Snipers from Section 6 approach the building, intending to destroy the Puppet Master’s and Kusanagi’s brains to cover up Project 2501. The Puppet Master’s shell is destroyed, but Batou shields Kusanagi’s head in time to save her brain. As Section 9 closes in on the site, the snipers retreat.

“Kusanagi” wakes up in a new cyborg child body in Batou’s safehouse. She tells Batou that the entity within her body is neither Kusanagi nor the Puppet Master, but a combination of both. She promises Batou they will meet again, leaves the house and wonders where to go next.

For me, it’s tough not to watch this movie and be reminded of The Matrix. I had the unfortunate experience of watching that movie a great many years before this classic, and the repeated viewings of The Matrix trilogy over the years haven’t helped either. And so, the story is a familiar one, exploring self-identity as we relate to machines in a time when humans and machines have become interchangeable. God praise the internet, amirite? And the timeline is not that far away either, in both the film and reality.

Consciousness, humanity, autonomy, empathy, and mortality are all explored in a relatively short hour and twenty-some minutes. In a time when international corporations have basically done away with national identity too.The ghost in the shell is literally a play on the wandering consciousness that inhabits the meaty husk, and it wants to know if we hear it’s voice.

Pros: Visually compelling and with a message which has allowed it to age far better then films like Blade Runner or Total Recall, Ghost in the Shell is violent, emotional, and poetic to experience.

Cons: The individual characters are difficult to warm up to, but it might just be all of the robot parts they have imbedded.

Runtime: 1 hour 23 minutes

Points of Interest: Motoko’s eye are intentionally animated to not blink very often, giving her a feel of a doll, rather then a human. The title of the manga which inspired the film is written as an homage to the Arthur Koestler work, The Ghost in the Machine.

theories Summarized

So is the 2017 film better than the 1995 one? I’d like to think not, and not for the obvious whitewashing allusions that have been to popular on the internet over the past year or so. In fact, Mamoru Oshii has gone on record to state that the Major may or may not be Japanese, but regardless of her current appearance, her name and body have changed numerous times, and so it is in fact acceptable to have Scarlett Johansson in that role.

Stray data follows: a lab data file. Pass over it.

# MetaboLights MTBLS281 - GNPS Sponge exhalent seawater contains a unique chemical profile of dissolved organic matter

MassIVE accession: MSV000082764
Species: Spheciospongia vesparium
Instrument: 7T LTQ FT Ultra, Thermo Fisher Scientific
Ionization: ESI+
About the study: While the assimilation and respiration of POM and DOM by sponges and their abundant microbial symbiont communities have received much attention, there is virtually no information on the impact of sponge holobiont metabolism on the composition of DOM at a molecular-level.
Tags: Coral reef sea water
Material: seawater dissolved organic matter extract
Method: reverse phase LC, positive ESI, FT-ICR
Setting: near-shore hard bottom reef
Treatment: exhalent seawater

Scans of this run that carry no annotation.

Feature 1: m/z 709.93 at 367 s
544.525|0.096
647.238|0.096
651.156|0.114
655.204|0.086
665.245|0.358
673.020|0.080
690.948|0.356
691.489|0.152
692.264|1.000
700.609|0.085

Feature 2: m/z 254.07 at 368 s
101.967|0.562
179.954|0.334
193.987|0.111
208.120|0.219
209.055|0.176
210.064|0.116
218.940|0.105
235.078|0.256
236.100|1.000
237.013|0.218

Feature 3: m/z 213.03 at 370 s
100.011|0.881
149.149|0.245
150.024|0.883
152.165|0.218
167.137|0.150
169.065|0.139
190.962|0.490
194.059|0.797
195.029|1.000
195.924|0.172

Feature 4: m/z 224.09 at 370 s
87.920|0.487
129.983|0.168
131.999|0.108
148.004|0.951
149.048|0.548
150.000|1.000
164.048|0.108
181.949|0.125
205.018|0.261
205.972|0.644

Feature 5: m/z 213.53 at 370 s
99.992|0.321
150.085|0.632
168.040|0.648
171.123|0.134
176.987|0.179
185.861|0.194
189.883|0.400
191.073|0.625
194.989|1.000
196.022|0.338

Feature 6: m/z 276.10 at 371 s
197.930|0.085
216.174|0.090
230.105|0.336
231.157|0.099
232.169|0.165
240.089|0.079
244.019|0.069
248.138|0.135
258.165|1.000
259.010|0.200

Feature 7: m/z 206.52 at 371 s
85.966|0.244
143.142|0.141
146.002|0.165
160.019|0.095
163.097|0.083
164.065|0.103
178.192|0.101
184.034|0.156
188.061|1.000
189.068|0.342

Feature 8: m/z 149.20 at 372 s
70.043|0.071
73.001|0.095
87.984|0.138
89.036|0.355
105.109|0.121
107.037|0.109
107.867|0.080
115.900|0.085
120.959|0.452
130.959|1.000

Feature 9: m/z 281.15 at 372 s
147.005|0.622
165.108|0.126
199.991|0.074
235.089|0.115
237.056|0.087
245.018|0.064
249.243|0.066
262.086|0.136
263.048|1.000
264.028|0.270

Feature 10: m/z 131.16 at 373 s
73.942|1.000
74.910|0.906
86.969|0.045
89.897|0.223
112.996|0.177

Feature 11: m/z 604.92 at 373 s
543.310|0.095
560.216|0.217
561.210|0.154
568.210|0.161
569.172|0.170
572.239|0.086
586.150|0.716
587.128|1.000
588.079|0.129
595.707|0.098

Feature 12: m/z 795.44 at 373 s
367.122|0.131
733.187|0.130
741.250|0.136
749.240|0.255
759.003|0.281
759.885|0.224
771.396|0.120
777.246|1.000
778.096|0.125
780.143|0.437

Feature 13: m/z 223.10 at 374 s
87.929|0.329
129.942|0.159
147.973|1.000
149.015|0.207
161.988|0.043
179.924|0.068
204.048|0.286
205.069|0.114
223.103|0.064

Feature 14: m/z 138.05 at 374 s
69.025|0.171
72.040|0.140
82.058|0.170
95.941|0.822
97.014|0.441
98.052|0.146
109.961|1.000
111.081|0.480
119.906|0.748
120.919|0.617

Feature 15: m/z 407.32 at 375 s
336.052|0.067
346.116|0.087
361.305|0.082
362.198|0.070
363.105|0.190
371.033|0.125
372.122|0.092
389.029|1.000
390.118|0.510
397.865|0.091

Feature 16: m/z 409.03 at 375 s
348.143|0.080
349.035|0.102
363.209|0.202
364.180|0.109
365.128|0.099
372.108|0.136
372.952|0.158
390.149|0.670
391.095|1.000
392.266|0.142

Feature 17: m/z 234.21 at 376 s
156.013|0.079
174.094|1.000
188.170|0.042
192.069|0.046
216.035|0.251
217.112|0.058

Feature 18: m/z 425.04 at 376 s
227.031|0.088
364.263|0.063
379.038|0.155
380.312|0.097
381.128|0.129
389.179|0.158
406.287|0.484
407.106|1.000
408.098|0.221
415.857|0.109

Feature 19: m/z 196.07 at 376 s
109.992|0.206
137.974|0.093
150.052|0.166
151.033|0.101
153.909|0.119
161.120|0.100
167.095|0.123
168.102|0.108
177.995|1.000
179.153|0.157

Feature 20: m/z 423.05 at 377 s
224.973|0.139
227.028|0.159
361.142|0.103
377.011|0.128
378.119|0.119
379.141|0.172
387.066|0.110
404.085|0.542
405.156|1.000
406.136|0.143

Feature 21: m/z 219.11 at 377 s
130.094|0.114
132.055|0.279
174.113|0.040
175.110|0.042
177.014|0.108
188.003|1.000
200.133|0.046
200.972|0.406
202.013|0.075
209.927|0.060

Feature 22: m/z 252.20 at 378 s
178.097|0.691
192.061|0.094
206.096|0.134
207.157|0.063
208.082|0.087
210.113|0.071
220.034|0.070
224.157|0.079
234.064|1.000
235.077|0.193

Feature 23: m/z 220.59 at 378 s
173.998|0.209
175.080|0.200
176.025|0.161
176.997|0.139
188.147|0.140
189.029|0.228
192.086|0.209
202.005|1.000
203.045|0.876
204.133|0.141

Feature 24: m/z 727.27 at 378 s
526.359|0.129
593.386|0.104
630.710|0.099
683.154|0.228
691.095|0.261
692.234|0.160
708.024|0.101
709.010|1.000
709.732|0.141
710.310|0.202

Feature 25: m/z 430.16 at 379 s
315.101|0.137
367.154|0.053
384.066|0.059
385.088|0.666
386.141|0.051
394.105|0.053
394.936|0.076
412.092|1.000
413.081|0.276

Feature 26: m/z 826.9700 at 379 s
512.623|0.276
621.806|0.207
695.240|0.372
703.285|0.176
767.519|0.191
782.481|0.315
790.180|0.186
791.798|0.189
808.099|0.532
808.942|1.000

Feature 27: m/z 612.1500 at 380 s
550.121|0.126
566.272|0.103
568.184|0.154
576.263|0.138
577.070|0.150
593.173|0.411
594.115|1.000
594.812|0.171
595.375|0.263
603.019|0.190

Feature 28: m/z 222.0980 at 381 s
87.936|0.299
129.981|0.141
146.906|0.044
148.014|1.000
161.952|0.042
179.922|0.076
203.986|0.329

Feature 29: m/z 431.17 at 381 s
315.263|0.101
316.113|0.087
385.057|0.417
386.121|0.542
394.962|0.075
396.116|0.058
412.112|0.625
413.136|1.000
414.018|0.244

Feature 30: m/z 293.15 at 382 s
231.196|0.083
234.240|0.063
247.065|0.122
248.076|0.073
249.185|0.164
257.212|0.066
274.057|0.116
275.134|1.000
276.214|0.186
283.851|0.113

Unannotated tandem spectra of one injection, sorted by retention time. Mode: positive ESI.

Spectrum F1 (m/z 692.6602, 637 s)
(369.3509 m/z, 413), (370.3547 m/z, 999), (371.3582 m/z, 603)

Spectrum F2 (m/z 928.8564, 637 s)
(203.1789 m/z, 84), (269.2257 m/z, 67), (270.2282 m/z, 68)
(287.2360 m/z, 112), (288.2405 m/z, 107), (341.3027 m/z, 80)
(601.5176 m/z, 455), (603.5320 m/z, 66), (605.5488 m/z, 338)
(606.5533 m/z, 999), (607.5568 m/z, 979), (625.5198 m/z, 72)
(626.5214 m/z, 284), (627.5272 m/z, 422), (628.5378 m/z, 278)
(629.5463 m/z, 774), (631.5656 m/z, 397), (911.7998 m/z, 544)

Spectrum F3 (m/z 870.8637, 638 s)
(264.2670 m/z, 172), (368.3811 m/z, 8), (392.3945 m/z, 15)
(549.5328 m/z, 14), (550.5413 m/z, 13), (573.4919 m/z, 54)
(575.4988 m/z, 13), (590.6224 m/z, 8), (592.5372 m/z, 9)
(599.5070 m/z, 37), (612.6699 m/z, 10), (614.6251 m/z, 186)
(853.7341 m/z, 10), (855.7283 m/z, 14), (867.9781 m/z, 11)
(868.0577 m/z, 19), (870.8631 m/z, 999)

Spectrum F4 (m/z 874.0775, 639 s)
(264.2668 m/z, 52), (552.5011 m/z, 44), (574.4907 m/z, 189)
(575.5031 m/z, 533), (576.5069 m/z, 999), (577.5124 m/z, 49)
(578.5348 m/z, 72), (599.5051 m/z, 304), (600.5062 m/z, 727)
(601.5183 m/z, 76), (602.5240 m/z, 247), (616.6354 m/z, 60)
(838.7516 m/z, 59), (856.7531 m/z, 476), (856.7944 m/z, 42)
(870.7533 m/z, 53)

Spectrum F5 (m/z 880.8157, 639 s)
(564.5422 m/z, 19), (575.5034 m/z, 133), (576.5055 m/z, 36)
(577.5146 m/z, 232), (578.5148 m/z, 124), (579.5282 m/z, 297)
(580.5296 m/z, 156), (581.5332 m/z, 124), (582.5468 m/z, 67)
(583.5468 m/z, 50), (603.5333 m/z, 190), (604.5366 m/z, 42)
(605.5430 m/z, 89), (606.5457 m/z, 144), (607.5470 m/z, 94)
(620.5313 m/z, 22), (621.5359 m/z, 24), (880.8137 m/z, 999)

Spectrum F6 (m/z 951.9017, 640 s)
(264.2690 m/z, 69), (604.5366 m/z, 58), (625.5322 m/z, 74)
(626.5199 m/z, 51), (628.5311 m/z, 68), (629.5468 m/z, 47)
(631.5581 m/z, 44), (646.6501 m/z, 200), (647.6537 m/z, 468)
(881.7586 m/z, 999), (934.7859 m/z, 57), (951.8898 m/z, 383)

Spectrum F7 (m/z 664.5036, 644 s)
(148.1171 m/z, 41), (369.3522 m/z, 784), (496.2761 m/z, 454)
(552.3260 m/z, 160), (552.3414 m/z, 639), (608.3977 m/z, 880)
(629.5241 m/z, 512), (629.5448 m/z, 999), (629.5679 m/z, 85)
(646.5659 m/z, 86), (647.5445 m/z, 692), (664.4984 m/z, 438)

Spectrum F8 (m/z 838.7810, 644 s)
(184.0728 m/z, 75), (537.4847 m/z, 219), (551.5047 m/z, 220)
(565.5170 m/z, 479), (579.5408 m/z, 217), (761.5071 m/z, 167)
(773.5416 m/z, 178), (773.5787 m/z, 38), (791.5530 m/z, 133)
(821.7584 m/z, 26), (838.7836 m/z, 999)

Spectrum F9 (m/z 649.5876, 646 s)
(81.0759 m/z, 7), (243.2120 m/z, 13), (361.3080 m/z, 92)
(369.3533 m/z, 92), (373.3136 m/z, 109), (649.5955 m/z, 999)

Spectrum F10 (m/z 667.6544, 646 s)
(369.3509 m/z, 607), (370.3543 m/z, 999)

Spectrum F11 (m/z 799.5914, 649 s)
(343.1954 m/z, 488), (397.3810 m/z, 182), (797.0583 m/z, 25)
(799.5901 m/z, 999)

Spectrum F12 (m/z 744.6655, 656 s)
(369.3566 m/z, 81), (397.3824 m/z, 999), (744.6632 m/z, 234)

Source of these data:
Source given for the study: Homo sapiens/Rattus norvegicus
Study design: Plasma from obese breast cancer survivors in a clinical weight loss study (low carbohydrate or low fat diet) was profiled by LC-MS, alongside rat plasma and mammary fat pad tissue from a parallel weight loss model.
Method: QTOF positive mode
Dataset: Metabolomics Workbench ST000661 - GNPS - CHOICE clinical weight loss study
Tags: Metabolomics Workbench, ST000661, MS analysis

But I think the problem is that the anime far better depicts the story at hand, and that the visuals are far more compelling with their mix of traditional drawing and CGI. The Matrix will never be the same for me. And that’s no theory.

And speaking of things that The Matrix tried to wreak… Andre and I have a new Watch Culture video up for your viewing pleasure. Please tell us if you agree that Equilibrium is worth a watch, and if not, your comments are appreciated.

Tim!

Thunder Buddies (Broken Social Scene, Hug of Thunder review)

Every once and a while, we all need a hug. Especially when it gets weird and dark.

 

Broken Social Scene – Hug of Thunder

released July 7, 2017
********* 9/10

Broken Social Scene are a Canadian indie rock band (yay for Canadian content!) formed by Kevin Drew and Brendan Canning. Sometimes they have six members, and sometimes they have nineteen band members, because above all, Broken Social Scene are a musical super group of popular Canadian indie rock acts and solo artists…

Metric (Emily Haines, James Shaw), Feist (Leslie Feist), Stars (Amy Millan, Torquil Campbell, Evan Cranley), Apostle of Hustle (Andrew Whiteman), Do Make Say Think (Ohad Benchetrit, Julie Penner, Charles Spearin), KC Accidental (Kevin Drew), Valley of the Giants (Brendan Canning), Land of Talk (Elizabeth Powell), Raising the Fawn (John Crossingham), Reverie Sound Revue (Lisa Lobsinger), Treble Charger (Bill Priddle), Jason Tait, Justin Peroff, Jason Collett, Ariel Engle and a few other people have all featured at one time or another.

Altogether, they have released a whopping five studio length albums since their inception in 2001, which I think is pretty admirable given that all of these artists are in at least one other full-time band.

Despite misgivings that no band can be this big and still sound like the individual artists within, BSS manages to do just that. Sometimes they are chaotic and experimental, other times they are orchestral, sometimes they are sad and introspective, and still other times they are celebratory, but they are never timid in their presentation. Hug of Thunder is no weak sauce either.